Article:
Patient Classification Systems

ABSTRACT

INTRODUCTION: The development of patient classification systems (PCS) in fields other than acute medicine raises the
question if the principle of using existing data (i.e. diagnoses; procedures where available) is sufficent to describe the
products of hospital care.

METHODS/MATERIAL: The essence of a PCS (type "iso-cost") is to estimate costs of treatment needed in a defined
setting by means of a description of the patient status (conditions) and the treatment goals. Two hypotheses guided our
research into PCS development: (1) The description of patient status and treatment goals has to include multiple aspects
which ideally are coded by using scales to show changes during the course of time. (2) In a multiprofessional team,
costs of treatment of each professional sector can depend on different aspects of the patient status. Therefore, in a first
step treatment costs could be described multidimensionally: for each profession sector separately. - In a test study, 1795
treatment weeks of 274 patients of 4 medical rehabilitation institutions were described by a variety of patient status
indicators.

RESULT: The test study showed that the sum of nursing times per week and patient were best grouped by a
two-dimensional grid constructed by using the motor scale and the cognitive scale of the Functional Independence
Measure (FIM). These scales are used as indicators of the patient status. The six final groups lead to a variance
reduction of approx. 65%. But the time spent by several therapeutic professionals could not be explained by the same
indicators.

CONCLUSIONS: The test study encourages further research about the introduction of multidimensional and scaled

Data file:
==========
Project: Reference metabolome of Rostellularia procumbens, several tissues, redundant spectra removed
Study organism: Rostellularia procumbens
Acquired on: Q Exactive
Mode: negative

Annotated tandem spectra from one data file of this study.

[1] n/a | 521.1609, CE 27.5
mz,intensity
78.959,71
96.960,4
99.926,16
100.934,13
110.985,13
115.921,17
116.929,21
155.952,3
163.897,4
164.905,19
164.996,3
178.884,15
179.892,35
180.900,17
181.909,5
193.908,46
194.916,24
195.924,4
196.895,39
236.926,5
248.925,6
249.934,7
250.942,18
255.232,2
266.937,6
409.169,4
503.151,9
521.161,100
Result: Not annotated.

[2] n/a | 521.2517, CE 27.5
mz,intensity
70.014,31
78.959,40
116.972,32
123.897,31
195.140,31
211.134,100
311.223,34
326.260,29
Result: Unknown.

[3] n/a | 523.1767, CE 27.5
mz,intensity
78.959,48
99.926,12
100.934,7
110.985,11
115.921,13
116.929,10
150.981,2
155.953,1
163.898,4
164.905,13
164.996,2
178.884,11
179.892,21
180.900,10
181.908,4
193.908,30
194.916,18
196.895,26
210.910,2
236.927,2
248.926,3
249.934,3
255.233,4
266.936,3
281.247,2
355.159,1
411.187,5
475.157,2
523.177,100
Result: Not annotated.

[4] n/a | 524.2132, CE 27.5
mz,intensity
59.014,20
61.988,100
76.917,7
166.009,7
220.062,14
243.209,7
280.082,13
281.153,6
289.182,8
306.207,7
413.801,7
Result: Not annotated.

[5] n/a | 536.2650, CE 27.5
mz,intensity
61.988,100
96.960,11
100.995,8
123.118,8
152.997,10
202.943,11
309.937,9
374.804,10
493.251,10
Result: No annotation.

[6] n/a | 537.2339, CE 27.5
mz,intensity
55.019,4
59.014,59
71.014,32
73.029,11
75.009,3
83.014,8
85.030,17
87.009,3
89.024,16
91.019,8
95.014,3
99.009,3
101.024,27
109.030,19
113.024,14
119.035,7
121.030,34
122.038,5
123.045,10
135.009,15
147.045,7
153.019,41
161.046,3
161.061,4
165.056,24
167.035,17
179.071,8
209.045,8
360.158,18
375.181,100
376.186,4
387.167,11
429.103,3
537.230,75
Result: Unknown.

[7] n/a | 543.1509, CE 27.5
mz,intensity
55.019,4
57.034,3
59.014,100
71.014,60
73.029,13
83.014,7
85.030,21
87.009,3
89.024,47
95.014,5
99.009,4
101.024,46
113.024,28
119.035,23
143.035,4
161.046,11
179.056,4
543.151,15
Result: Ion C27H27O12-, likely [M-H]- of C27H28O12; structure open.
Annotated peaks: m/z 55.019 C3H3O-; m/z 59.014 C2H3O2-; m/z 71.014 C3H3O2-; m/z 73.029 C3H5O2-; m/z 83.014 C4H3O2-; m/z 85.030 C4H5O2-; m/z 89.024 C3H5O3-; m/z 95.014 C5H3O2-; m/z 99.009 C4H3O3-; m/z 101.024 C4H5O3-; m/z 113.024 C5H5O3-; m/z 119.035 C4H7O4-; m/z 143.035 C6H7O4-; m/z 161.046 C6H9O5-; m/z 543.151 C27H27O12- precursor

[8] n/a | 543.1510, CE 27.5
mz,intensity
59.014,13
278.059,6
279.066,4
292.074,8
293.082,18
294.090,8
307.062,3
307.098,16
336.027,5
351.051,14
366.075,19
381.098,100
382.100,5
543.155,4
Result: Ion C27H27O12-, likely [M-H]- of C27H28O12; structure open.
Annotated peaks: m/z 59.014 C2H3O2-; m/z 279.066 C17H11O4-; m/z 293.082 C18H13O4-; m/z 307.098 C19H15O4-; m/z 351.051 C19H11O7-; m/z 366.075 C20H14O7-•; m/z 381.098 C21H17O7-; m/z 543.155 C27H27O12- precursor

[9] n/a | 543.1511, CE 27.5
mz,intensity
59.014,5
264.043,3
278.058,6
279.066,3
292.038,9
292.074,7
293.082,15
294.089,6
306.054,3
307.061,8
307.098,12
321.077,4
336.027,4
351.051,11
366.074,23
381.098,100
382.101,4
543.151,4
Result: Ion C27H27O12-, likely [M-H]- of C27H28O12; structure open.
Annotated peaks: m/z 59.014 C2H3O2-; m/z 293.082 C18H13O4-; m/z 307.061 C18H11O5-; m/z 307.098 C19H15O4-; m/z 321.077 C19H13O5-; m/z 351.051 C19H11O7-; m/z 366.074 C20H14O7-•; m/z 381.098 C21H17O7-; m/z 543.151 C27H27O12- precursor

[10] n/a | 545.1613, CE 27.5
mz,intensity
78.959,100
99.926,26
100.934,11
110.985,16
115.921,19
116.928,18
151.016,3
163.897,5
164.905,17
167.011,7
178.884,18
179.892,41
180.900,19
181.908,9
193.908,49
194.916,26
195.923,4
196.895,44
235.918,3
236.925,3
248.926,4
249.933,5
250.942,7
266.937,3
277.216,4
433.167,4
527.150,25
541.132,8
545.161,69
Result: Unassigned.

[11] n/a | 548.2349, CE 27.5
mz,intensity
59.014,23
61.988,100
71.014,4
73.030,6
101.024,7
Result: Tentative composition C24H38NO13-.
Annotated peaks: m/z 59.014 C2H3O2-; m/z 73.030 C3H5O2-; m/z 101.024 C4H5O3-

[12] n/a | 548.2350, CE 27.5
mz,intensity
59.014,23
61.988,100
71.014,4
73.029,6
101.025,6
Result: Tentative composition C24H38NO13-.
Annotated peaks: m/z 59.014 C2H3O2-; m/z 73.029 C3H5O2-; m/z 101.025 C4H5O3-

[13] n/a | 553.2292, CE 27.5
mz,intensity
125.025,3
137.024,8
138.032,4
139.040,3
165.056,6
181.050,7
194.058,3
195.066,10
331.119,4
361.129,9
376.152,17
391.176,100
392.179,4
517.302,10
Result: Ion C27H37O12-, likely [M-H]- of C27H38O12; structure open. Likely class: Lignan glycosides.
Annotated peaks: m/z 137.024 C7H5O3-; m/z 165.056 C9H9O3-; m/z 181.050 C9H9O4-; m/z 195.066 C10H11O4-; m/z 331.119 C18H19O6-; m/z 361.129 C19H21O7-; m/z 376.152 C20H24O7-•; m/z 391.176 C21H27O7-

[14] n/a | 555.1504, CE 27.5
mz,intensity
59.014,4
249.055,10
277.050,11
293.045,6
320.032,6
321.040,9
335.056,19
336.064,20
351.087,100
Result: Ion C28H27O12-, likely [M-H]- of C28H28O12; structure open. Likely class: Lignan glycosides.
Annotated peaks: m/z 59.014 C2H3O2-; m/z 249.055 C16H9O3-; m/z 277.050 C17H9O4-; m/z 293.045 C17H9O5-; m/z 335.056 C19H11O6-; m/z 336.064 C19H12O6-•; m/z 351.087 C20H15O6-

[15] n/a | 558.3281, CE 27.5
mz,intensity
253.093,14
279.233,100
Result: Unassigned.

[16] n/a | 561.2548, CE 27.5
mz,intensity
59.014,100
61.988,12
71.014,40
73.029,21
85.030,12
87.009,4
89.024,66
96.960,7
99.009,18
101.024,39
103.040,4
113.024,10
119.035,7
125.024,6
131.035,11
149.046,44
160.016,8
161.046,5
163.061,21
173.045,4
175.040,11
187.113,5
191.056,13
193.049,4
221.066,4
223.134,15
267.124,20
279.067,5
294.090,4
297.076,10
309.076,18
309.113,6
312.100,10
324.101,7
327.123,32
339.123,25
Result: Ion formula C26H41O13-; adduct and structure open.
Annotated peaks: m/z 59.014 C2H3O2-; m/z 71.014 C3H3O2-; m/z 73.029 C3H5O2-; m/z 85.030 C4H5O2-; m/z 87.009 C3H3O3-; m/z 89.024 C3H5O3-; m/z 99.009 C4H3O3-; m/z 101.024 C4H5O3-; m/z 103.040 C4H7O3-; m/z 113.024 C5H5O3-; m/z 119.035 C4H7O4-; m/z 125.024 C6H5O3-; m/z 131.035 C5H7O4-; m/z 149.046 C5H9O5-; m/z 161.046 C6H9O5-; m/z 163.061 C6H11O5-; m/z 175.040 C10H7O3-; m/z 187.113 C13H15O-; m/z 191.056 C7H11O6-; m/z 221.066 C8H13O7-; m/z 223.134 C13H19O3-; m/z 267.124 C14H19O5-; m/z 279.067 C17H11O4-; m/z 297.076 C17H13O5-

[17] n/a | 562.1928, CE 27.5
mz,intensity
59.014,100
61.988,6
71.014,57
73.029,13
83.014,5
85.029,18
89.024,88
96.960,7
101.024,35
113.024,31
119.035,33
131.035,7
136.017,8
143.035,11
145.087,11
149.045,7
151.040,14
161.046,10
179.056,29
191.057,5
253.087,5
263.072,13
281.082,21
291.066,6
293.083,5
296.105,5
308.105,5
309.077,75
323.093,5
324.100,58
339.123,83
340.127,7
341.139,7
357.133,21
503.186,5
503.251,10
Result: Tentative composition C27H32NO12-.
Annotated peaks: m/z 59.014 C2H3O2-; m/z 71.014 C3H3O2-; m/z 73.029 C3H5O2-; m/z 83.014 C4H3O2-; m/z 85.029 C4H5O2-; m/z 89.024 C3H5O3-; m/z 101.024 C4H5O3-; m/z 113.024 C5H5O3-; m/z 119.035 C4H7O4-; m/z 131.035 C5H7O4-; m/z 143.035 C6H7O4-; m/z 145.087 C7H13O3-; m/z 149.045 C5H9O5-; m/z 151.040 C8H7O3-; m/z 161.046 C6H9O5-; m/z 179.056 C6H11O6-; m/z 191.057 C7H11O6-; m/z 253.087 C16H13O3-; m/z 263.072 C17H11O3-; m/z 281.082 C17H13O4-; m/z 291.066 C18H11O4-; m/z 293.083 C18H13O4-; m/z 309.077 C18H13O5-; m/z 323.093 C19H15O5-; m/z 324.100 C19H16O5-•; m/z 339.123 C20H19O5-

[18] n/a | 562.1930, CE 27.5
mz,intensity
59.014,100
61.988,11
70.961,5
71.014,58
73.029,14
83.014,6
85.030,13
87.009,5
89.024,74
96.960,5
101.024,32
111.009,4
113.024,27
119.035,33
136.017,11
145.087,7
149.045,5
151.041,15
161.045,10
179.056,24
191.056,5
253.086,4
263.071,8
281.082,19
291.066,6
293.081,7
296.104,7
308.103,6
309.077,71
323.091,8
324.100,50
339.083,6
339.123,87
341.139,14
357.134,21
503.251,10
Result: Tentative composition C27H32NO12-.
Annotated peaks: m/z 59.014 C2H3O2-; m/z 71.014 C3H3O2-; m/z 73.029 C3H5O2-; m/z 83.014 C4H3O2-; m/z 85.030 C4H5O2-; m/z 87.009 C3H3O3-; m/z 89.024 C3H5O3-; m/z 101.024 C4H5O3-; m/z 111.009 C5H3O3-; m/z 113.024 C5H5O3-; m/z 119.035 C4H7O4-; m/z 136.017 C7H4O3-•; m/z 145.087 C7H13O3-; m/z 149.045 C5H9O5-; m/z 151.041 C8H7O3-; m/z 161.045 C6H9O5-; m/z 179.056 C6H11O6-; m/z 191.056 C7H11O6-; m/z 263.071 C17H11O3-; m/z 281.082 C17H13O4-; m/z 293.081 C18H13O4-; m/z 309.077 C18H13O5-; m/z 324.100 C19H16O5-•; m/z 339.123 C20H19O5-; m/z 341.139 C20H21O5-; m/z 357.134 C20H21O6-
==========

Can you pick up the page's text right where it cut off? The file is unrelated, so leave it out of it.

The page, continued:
measures in order to explain the multidimensional cost vectors of a multiprofessional health treatment. In the acute
setting a first model could be to use DRGs to estimate costs related to or dependent on physicians\' activities and a
measure of functional status to estimate (independent) nursing costs. A proposed research field is the treatment of
patients with chronic diseases.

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INTRODUCTION

The development of patient classification systems (PCS is normally restricted by the obligation to use existing data. The results are interesting.
But if we look at them with the eyes of a statistician we must say they are not very convincing. As indicator for the goodness of the grouping
result, the reduction of variance of costs or length of stay is often used. The most detailed one-dimensional PCS for acute stays is probably the
APR-DRG system. 3M - the owner of APR-DRG - has published an overall reduction of variance of 53% on american data for untrimmed
charges (see table below). This is a higher value than other systems can present; but from the statistical viewpoint this value is still clearly
below the limit of 75% for good values.

Table 1: Variance reduction (R2) of several DRG systems [1]

 
Untrimmed length of stays
Untrimmed charges (bill amounts)
All
Medical
Surgical
All
Medical
Surgical
HCFA-DRG
31%
29%
33%
41%
25%
41%
SR-DRG
34%
30%
38%
44%
27%
45%
RDRG
37%
35%
38%
46%
35%
46%
AP-DRG
37%
36%
37%
47%
37%
45%
APR-DRG
42%
38%
45%
53%
42%
52%



 
Still today we have lower values for medical groups compared to surgical groups, particularly if we look at the results for charges. That shows
that diagnoses are a weaker grouping criterion than procedures. Knowing that PCS should derive groups which are classified relating to the
ressources needed, an ideal PCS would use patient status (conditions) and preferably also treatment goals as grouping criteria, but not
treatment characteristics. Diagnoses meet this demand; procedures - which produce better results - do not.

These observations and the development of PCSs in fields other than acute medicine, where fewer data is available, raise the questions:

Besides the diagnoses and procedures of physicians, should other criteria be used to define patient groups? From which professional
sectors would we have to use additional data?
 
Do we have to change the idea that we can define the products of hospitals or of other treatment institutions by using a
one-dimensional product list?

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METHODS

Hypotheses

The essence of a PCS (type "iso-cost") is to estimate costs of needed treatment in a defined setting by a description of the patient status
(condition) and the treatment goals. Two hypotheses guided our research into PCS development: (1) The description of patient status and
treatment goals